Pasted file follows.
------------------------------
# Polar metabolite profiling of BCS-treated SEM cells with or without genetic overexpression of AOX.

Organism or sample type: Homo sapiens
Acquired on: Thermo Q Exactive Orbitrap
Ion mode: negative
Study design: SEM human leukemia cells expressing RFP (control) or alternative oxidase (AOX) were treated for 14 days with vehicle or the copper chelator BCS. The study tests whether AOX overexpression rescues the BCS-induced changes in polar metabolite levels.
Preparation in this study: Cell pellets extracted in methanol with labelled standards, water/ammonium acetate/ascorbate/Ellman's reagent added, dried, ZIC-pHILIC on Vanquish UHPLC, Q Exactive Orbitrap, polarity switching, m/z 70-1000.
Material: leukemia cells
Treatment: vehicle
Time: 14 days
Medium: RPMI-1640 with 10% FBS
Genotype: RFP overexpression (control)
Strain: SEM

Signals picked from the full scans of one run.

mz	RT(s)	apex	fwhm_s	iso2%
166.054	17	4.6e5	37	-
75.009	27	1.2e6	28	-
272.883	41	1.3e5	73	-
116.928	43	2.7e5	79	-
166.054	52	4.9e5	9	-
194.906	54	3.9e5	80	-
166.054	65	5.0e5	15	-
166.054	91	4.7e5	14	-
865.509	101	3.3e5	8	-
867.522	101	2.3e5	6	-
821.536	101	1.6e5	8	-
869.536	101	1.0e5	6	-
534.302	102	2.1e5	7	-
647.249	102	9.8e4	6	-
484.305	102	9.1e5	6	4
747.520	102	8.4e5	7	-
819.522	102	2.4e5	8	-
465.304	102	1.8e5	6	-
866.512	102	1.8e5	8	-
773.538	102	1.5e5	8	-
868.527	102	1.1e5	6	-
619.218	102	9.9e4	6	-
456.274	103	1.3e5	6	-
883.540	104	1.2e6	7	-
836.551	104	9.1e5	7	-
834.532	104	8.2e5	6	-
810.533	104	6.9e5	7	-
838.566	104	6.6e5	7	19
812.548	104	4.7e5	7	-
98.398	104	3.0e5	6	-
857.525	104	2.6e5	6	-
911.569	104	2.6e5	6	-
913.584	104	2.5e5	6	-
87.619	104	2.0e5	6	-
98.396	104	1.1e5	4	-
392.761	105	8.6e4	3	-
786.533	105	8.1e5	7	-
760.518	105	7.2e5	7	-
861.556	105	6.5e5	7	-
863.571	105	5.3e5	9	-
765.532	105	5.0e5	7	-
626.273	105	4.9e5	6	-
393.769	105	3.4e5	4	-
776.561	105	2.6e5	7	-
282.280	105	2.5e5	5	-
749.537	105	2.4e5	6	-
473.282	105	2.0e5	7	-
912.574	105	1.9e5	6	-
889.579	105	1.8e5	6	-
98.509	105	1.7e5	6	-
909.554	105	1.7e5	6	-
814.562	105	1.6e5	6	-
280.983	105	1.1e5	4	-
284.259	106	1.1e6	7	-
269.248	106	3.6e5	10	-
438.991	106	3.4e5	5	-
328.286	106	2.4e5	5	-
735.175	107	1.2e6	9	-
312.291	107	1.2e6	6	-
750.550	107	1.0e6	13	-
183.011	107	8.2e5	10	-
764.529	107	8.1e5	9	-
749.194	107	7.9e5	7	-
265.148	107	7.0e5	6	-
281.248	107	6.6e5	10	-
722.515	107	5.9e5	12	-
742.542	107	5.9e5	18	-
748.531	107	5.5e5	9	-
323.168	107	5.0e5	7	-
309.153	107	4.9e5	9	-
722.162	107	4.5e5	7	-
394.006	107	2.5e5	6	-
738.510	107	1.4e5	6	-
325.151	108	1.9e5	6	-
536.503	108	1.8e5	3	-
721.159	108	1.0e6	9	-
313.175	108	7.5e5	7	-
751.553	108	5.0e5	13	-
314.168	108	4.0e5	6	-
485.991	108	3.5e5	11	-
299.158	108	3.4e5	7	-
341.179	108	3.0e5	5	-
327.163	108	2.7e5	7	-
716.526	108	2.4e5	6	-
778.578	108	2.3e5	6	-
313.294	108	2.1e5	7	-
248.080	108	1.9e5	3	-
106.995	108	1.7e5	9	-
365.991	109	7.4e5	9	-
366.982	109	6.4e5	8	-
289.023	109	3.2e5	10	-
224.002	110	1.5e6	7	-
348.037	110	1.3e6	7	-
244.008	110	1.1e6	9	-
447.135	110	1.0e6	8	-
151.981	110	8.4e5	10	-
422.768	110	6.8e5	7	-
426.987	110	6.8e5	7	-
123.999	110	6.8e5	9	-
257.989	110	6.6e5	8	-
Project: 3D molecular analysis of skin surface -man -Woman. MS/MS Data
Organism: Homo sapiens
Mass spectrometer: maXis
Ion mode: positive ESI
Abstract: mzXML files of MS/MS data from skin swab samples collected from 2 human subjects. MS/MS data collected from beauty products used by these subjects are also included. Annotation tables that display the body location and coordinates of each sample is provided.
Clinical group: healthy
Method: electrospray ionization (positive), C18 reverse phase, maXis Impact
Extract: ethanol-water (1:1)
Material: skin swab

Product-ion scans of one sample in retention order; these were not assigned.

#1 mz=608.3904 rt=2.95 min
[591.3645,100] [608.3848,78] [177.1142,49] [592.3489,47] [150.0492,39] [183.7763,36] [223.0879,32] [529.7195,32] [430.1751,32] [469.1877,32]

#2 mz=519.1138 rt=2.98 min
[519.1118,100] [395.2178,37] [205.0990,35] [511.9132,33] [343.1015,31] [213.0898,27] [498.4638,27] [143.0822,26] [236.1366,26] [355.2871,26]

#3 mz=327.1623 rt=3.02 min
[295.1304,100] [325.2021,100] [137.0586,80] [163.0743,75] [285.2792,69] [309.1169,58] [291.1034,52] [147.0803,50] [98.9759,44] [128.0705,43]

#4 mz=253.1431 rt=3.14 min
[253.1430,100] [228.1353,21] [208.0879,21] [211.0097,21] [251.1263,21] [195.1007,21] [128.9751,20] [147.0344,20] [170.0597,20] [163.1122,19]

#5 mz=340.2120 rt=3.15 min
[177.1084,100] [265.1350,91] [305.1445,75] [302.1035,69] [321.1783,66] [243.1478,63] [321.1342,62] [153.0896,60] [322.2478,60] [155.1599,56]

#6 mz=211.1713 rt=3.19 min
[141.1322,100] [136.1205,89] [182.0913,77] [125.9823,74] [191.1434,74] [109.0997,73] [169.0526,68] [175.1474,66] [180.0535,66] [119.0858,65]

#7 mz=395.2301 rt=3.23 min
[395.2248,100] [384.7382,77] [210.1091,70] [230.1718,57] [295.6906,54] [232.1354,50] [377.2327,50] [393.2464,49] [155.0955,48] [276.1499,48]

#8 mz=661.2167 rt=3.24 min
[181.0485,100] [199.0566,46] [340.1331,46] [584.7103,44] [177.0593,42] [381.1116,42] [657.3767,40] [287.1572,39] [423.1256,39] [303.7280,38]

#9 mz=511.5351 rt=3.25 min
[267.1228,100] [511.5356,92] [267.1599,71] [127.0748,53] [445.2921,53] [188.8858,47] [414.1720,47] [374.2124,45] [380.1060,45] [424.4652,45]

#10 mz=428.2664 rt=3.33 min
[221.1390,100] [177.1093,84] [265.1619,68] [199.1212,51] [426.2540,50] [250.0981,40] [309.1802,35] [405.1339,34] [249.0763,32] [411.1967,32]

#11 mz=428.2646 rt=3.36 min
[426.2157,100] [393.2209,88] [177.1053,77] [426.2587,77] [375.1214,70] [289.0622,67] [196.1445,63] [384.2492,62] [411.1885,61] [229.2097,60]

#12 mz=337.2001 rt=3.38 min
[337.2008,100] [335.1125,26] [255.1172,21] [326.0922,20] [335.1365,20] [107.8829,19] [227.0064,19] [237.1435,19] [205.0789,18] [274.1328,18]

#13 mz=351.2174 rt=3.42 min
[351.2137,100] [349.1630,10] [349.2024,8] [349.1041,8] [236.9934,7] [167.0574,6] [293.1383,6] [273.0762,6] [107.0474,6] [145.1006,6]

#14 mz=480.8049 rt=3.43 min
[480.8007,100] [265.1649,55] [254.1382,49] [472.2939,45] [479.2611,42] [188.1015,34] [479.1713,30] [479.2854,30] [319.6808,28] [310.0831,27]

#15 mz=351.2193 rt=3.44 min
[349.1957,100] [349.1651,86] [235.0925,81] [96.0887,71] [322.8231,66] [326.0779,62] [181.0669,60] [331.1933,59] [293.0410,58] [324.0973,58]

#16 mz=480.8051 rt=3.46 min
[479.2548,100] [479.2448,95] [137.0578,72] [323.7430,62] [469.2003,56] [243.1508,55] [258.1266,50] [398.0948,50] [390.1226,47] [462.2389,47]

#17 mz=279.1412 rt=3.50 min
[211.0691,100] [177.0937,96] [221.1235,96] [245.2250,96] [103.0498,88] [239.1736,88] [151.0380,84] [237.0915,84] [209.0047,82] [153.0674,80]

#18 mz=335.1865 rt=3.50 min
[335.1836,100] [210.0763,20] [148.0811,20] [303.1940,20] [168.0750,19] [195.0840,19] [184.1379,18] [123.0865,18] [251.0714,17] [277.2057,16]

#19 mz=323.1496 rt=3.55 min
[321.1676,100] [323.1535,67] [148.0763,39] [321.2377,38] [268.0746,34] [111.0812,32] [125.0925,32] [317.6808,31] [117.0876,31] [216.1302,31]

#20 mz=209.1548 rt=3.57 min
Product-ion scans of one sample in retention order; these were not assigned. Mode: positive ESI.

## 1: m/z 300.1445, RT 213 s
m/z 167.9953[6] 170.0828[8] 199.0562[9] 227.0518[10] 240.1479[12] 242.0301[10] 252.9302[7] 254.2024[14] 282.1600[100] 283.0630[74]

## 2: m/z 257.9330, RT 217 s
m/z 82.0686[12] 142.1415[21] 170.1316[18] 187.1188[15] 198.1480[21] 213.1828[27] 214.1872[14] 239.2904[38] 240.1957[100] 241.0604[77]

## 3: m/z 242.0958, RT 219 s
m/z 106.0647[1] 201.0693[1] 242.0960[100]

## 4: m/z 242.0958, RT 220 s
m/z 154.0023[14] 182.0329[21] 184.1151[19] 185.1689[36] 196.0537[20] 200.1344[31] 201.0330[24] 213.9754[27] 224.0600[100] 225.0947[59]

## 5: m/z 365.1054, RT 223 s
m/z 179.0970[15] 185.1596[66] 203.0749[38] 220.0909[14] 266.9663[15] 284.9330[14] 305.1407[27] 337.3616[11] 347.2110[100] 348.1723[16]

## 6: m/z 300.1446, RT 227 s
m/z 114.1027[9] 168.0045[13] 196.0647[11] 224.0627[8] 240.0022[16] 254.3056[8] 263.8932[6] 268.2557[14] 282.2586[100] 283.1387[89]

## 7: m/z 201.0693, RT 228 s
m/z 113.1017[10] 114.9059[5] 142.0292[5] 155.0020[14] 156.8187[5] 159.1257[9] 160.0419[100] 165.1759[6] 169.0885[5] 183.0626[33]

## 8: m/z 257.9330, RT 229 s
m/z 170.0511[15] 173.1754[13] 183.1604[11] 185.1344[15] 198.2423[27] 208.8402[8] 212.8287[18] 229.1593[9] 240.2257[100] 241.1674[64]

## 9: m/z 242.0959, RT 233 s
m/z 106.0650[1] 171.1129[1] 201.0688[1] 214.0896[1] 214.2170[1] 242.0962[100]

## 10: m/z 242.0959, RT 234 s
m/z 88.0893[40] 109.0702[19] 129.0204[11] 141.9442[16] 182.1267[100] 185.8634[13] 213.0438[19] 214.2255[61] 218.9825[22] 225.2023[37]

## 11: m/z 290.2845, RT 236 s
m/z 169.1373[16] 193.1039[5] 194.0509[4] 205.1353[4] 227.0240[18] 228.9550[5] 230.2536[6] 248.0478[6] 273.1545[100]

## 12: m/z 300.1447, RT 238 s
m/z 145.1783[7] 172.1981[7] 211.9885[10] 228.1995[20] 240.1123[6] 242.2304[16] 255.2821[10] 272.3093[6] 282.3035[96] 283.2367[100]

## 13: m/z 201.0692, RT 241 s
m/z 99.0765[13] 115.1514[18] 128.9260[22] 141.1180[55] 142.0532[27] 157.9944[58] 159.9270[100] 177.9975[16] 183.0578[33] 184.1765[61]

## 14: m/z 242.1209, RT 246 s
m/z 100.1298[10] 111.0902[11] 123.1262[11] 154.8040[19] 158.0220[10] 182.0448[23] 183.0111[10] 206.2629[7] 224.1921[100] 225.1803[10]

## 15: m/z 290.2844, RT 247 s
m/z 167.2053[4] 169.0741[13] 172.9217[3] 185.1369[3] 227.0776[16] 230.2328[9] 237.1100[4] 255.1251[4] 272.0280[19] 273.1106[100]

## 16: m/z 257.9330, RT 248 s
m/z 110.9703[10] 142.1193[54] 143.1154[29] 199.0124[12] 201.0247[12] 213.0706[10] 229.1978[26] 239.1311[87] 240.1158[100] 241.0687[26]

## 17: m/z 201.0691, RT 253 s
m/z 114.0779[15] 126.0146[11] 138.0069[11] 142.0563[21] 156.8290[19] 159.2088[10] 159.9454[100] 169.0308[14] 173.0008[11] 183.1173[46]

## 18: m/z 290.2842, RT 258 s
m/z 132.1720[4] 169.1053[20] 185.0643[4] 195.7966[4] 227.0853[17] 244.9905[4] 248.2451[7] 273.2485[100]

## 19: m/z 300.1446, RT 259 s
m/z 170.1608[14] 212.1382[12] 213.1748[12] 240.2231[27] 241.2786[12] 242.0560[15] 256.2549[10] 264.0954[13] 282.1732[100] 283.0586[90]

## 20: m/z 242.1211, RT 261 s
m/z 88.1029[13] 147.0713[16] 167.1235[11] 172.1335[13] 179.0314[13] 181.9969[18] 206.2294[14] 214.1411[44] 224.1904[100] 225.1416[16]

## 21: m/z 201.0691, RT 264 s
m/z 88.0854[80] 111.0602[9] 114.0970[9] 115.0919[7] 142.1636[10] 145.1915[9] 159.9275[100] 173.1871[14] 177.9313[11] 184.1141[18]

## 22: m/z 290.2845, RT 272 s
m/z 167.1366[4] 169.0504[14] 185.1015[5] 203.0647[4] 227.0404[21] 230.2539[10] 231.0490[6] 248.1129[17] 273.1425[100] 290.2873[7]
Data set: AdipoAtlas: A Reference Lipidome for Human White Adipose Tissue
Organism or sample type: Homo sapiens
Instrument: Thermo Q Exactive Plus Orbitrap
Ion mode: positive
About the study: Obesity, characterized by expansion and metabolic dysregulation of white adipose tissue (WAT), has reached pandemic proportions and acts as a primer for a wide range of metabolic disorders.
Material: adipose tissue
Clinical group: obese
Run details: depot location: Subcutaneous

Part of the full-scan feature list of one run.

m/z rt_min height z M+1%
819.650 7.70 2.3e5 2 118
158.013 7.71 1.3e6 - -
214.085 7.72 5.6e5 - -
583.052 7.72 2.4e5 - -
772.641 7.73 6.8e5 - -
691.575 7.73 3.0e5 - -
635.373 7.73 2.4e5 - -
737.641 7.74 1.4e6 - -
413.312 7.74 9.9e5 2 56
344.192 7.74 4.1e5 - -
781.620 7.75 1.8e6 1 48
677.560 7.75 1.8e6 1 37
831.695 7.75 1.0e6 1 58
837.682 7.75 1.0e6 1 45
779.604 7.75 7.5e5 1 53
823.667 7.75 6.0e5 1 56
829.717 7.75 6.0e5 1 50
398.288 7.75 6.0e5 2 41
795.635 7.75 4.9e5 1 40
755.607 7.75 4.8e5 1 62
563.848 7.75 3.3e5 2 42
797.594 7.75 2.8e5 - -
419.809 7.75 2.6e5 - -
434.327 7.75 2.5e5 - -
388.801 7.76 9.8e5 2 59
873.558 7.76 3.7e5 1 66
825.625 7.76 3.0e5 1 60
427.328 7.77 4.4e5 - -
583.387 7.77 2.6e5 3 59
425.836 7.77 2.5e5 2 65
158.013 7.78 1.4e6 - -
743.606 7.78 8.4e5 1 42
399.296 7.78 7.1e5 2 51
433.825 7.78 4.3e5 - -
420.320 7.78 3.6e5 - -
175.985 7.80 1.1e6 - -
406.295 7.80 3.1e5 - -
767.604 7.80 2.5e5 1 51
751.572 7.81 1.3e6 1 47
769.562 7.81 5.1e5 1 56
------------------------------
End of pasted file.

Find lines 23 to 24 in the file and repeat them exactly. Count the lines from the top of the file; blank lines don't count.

865.509	101	3.3e5	8	-
867.522	101	2.3e5	6	-